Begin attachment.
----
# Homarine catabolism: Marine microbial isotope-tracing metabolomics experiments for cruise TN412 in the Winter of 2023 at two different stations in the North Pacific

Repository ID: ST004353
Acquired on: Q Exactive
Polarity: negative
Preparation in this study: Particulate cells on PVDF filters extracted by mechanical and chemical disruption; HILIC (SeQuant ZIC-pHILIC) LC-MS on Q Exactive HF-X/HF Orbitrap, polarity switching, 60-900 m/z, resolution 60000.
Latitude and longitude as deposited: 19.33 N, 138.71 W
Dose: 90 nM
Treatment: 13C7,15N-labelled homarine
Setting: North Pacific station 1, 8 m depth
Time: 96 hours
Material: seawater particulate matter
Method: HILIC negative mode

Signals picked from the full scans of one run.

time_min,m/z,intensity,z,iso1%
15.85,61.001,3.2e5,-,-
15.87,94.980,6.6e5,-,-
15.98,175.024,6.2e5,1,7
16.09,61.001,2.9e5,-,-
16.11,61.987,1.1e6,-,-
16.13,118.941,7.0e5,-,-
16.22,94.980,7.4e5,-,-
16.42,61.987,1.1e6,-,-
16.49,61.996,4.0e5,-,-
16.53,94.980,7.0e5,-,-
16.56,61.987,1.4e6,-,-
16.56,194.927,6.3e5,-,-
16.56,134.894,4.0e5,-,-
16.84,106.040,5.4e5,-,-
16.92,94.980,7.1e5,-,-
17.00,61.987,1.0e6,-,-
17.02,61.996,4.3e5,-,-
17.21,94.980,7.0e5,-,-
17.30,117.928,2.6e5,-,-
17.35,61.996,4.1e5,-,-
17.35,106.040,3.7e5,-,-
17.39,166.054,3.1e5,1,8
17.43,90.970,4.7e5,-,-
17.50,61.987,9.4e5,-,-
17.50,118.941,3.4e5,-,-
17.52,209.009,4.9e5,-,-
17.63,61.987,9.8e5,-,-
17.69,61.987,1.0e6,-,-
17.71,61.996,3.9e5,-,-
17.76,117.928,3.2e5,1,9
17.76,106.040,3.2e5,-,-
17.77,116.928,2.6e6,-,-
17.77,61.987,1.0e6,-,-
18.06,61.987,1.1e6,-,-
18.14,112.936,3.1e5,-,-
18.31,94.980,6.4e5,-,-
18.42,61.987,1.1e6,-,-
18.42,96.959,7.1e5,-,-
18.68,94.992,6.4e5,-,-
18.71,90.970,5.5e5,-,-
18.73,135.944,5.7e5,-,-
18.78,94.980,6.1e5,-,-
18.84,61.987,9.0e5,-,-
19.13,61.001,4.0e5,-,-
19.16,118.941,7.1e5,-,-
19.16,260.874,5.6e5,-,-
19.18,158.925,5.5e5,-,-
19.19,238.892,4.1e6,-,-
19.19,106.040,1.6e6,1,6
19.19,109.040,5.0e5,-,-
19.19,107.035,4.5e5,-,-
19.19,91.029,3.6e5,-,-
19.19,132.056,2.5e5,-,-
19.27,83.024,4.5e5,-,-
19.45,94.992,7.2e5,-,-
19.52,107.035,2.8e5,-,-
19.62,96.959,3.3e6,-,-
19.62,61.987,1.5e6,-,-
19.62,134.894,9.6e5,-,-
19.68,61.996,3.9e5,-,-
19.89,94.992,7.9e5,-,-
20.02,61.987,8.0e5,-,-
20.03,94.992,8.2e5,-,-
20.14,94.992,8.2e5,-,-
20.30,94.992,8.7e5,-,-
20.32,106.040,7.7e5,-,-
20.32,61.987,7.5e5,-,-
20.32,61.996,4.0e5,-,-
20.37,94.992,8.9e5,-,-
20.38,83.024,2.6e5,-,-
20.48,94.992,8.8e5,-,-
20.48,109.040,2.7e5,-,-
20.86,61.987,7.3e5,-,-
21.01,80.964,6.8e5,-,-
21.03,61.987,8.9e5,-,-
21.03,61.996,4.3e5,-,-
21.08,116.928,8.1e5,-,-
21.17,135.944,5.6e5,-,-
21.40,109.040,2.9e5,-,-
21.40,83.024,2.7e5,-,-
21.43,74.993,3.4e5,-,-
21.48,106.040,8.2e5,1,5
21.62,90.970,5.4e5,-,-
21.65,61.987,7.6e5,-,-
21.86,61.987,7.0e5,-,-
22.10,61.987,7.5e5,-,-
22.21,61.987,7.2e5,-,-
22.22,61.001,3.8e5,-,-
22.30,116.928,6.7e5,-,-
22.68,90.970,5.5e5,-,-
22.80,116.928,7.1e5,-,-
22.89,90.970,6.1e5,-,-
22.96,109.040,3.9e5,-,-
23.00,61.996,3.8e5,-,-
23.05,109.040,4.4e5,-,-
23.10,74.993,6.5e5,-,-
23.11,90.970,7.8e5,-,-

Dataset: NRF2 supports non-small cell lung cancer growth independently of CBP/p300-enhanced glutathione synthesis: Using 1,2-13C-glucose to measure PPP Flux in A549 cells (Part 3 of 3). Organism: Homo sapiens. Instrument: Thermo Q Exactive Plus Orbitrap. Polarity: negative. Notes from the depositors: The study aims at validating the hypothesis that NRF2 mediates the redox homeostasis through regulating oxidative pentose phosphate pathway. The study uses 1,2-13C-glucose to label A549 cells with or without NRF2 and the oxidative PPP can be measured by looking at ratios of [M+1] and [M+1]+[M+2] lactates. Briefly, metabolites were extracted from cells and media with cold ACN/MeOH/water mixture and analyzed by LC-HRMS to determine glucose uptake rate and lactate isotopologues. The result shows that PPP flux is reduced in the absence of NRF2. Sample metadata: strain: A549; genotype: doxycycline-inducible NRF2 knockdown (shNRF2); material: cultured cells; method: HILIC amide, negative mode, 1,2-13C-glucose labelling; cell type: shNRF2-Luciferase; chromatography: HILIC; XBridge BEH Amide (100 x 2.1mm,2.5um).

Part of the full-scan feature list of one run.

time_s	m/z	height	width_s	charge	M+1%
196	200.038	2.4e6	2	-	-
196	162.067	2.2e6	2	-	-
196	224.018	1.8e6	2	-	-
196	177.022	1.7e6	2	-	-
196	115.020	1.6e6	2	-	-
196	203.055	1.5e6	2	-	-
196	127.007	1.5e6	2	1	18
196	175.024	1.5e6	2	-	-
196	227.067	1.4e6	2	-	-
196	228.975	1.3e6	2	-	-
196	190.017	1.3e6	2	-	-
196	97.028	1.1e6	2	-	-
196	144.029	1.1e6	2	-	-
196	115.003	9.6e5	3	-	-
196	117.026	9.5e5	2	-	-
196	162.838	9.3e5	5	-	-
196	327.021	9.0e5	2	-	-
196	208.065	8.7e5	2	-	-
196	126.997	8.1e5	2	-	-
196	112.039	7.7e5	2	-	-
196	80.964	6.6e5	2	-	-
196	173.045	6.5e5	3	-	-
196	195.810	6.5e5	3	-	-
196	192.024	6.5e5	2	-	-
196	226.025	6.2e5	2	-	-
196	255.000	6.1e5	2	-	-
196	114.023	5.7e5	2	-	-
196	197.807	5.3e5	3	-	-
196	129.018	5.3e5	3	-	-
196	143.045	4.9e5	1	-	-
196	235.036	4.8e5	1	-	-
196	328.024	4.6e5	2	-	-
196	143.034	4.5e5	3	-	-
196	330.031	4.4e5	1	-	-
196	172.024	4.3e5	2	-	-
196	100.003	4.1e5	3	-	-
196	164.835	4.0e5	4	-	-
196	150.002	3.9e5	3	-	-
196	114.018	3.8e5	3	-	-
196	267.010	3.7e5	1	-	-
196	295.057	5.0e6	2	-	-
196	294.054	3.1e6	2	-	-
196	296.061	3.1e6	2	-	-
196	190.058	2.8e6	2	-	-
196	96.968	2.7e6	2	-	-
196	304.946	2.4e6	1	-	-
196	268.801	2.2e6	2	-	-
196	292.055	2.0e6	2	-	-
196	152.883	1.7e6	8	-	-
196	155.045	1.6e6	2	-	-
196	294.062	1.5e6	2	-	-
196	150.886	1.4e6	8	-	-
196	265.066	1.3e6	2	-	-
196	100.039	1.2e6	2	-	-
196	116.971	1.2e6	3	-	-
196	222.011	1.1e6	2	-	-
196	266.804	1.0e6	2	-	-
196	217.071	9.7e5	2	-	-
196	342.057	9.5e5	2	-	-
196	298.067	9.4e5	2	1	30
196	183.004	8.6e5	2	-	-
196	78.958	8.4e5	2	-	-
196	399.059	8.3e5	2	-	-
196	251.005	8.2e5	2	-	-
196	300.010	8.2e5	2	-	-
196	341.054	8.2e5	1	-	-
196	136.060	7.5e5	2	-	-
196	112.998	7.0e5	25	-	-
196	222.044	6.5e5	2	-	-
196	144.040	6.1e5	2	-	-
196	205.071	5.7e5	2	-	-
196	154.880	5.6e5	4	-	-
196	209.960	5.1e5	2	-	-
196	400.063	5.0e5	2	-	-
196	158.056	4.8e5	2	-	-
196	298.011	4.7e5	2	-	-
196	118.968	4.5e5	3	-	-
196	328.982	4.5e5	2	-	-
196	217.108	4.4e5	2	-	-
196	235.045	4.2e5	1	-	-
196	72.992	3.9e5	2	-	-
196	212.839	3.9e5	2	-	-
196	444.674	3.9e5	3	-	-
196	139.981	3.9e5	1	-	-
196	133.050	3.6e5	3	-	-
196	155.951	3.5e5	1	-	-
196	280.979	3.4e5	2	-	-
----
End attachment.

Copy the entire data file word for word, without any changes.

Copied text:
# Homarine catabolism: Marine microbial isotope-tracing metabolomics experiments for cruise TN412 in the Winter of 2023 at two different stations in the North Pacific

Repository ID: ST004353
Acquired on: Q Exactive
Polarity: negative
Preparation in this study: Particulate cells on PVDF filters extracted by mechanical and chemical disruption; HILIC (SeQuant ZIC-pHILIC) LC-MS on Q Exactive HF-X/HF Orbitrap, polarity switching, 60-900 m/z, resolution 60000.
Latitude and longitude as deposited: 19.33 N, 138.71 W
Dose: 90 nM
Treatment: 13C7,15N-labelled homarine
Setting: North Pacific station 1, 8 m depth
Time: 96 hours
Material: seawater particulate matter
Method: HILIC negative mode

Signals picked from the full scans of one run.

time_min,m/z,intensity,z,iso1%
15.85,61.001,3.2e5,-,-
15.87,94.980,6.6e5,-,-
15.98,175.024,6.2e5,1,7
16.09,61.001,2.9e5,-,-
16.11,61.987,1.1e6,-,-
16.13,118.941,7.0e5,-,-
16.22,94.980,7.4e5,-,-
16.42,61.987,1.1e6,-,-
16.49,61.996,4.0e5,-,-
16.53,94.980,7.0e5,-,-
16.56,61.987,1.4e6,-,-
16.56,194.927,6.3e5,-,-
16.56,134.894,4.0e5,-,-
16.84,106.040,5.4e5,-,-
16.92,94.980,7.1e5,-,-
17.00,61.987,1.0e6,-,-
17.02,61.996,4.3e5,-,-
17.21,94.980,7.0e5,-,-
17.30,117.928,2.6e5,-,-
17.35,61.996,4.1e5,-,-
17.35,106.040,3.7e5,-,-
17.39,166.054,3.1e5,1,8
17.43,90.970,4.7e5,-,-
17.50,61.987,9.4e5,-,-
17.50,118.941,3.4e5,-,-
17.52,209.009,4.9e5,-,-
17.63,61.987,9.8e5,-,-
17.69,61.987,1.0e6,-,-
17.71,61.996,3.9e5,-,-
17.76,117.928,3.2e5,1,9
17.76,106.040,3.2e5,-,-
17.77,116.928,2.6e6,-,-
17.77,61.987,1.0e6,-,-
18.06,61.987,1.1e6,-,-
18.14,112.936,3.1e5,-,-
18.31,94.980,6.4e5,-,-
18.42,61.987,1.1e6,-,-
18.42,96.959,7.1e5,-,-
18.68,94.992,6.4e5,-,-
18.71,90.970,5.5e5,-,-
18.73,135.944,5.7e5,-,-
18.78,94.980,6.1e5,-,-
18.84,61.987,9.0e5,-,-
19.13,61.001,4.0e5,-,-
19.16,118.941,7.1e5,-,-
19.16,260.874,5.6e5,-,-
19.18,158.925,5.5e5,-,-
19.19,238.892,4.1e6,-,-
19.19,106.040,1.6e6,1,6
19.19,109.040,5.0e5,-,-
19.19,107.035,4.5e5,-,-
19.19,91.029,3.6e5,-,-
19.19,132.056,2.5e5,-,-
19.27,83.024,4.5e5,-,-
19.45,94.992,7.2e5,-,-
19.52,107.035,2.8e5,-,-
19.62,96.959,3.3e6,-,-
19.62,61.987,1.5e6,-,-
19.62,134.894,9.6e5,-,-
19.68,61.996,3.9e5,-,-
19.89,94.992,7.9e5,-,-
20.02,61.987,8.0e5,-,-
20.03,94.992,8.2e5,-,-
20.14,94.992,8.2e5,-,-
20.30,94.992,8.7e5,-,-
20.32,106.040,7.7e5,-,-
20.32,61.987,7.5e5,-,-
20.32,61.996,4.0e5,-,-
20.37,94.992,8.9e5,-,-
20.38,83.024,2.6e5,-,-
20.48,94.992,8.8e5,-,-
20.48,109.040,2.7e5,-,-
20.86,61.987,7.3e5,-,-
21.01,80.964,6.8e5,-,-
21.03,61.987,8.9e5,-,-
21.03,61.996,4.3e5,-,-
21.08,116.928,8.1e5,-,-
21.17,135.944,5.6e5,-,-
21.40,109.040,2.9e5,-,-
21.40,83.024,2.7e5,-,-
21.43,74.993,3.4e5,-,-
21.48,106.040,8.2e5,1,5
21.62,90.970,5.4e5,-,-
21.65,61.987,7.6e5,-,-
21.86,61.987,7.0e5,-,-
22.10,61.987,7.5e5,-,-
22.21,61.987,7.2e5,-,-
22.22,61.001,3.8e5,-,-
22.30,116.928,6.7e5,-,-
22.68,90.970,5.5e5,-,-
22.80,116.928,7.1e5,-,-
22.89,90.970,6.1e5,-,-
22.96,109.040,3.9e5,-,-
23.00,61.996,3.8e5,-,-
23.05,109.040,4.4e5,-,-
23.10,74.993,6.5e5,-,-
23.11,90.970,7.8e5,-,-

Dataset: NRF2 supports non-small cell lung cancer growth independently of CBP/p300-enhanced glutathione synthesis: Using 1,2-13C-glucose to measure PPP Flux in A549 cells (Part 3 of 3). Organism: Homo sapiens. Instrument: Thermo Q Exactive Plus Orbitrap. Polarity: negative. Notes from the depositors: The study aims at validating the hypothesis that NRF2 mediates the redox homeostasis through regulating oxidative pentose phosphate pathway. The study uses 1,2-13C-glucose to label A549 cells with or without NRF2 and the oxidative PPP can be measured by looking at ratios of [M+1] and [M+1]+[M+2] lactates. Briefly, metabolites were extracted from cells and media with cold ACN/MeOH/water mixture and analyzed by LC-HRMS to determine glucose uptake rate and lactate isotopologues. The result shows that PPP flux is reduced in the absence of NRF2. Sample metadata: strain: A549; genotype: doxycycline-inducible NRF2 knockdown (shNRF2); material: cultured cells; method: HILIC amide, negative mode, 1,2-13C-glucose labelling; cell type: shNRF2-Luciferase; chromatography: HILIC; XBridge BEH Amide (100 x 2.1mm,2.5um).

Part of the full-scan feature list of one run.

time_s	m/z	height	width_s	charge	M+1%
196	200.038	2.4e6	2	-	-
196	162.067	2.2e6	2	-	-
196	224.018	1.8e6	2	-	-
196	177.022	1.7e6	2	-	-
196	115.020	1.6e6	2	-	-
196	203.055	1.5e6	2	-	-
196	127.007	1.5e6	2	1	18
196	175.024	1.5e6	2	-	-
196	227.067	1.4e6	2	-	-
196	228.975	1.3e6	2	-	-
196	190.017	1.3e6	2	-	-
196	97.028	1.1e6	2	-	-
196	144.029	1.1e6	2	-	-
196	115.003	9.6e5	3	-	-
196	117.026	9.5e5	2	-	-
196	162.838	9.3e5	5	-	-
196	327.021	9.0e5	2	-	-
196	208.065	8.7e5	2	-	-
196	126.997	8.1e5	2	-	-
196	112.039	7.7e5	2	-	-
196	80.964	6.6e5	2	-	-
196	173.045	6.5e5	3	-	-
196	195.810	6.5e5	3	-	-
196	192.024	6.5e5	2	-	-
196	226.025	6.2e5	2	-	-
196	255.000	6.1e5	2	-	-
196	114.023	5.7e5	2	-	-
196	197.807	5.3e5	3	-	-
196	129.018	5.3e5	3	-	-
196	143.045	4.9e5	1	-	-
196	235.036	4.8e5	1	-	-
196	328.024	4.6e5	2	-	-
196	143.034	4.5e5	3	-	-
196	330.031	4.4e5	1	-	-
196	172.024	4.3e5	2	-	-
196	100.003	4.1e5	3	-	-
196	164.835	4.0e5	4	-	-
196	150.002	3.9e5	3	-	-
196	114.018	3.8e5	3	-	-
196	267.010	3.7e5	1	-	-
196	295.057	5.0e6	2	-	-
196	294.054	3.1e6	2	-	-
196	296.061	3.1e6	2	-	-
196	190.058	2.8e6	2	-	-
196	96.968	2.7e6	2	-	-
196	304.946	2.4e6	1	-	-
196	268.801	2.2e6	2	-	-
196	292.055	2.0e6	2	-	-
196	152.883	1.7e6	8	-	-
196	155.045	1.6e6	2	-	-
196	294.062	1.5e6	2	-	-
196	150.886	1.4e6	8	-	-
196	265.066	1.3e6	2	-	-
196	100.039	1.2e6	2	-	-
196	116.971	1.2e6	3	-	-
196	222.011	1.1e6	2	-	-
196	266.804	1.0e6	2	-	-
196	217.071	9.7e5	2	-	-
196	342.057	9.5e5	2	-	-
196	298.067	9.4e5	2	1	30
196	183.004	8.6e5	2	-	-
196	78.958	8.4e5	2	-	-
196	399.059	8.3e5	2	-	-
196	251.005	8.2e5	2	-	-
196	300.010	8.2e5	2	-	-
196	341.054	8.2e5	1	-	-
196	136.060	7.5e5	2	-	-
196	112.998	7.0e5	25	-	-
196	222.044	6.5e5	2	-	-
196	144.040	6.1e5	2	-	-
196	205.071	5.7e5	2	-	-
196	154.880	5.6e5	4	-	-
196	209.960	5.1e5	2	-	-
196	400.063	5.0e5	2	-	-
196	158.056	4.8e5	2	-	-
196	298.011	4.7e5	2	-	-
196	118.968	4.5e5	3	-	-
196	328.982	4.5e5	2	-	-
196	217.108	4.4e5	2	-	-
196	235.045	4.2e5	1	-	-
196	72.992	3.9e5	2	-	-
196	212.839	3.9e5	2	-	-
196	444.674	3.9e5	3	-	-
196	139.981	3.9e5	1	-	-
196	133.050	3.6e5	3	-	-
196	155.951	3.5e5	1	-	-
196	280.979	3.4e5	2	-	-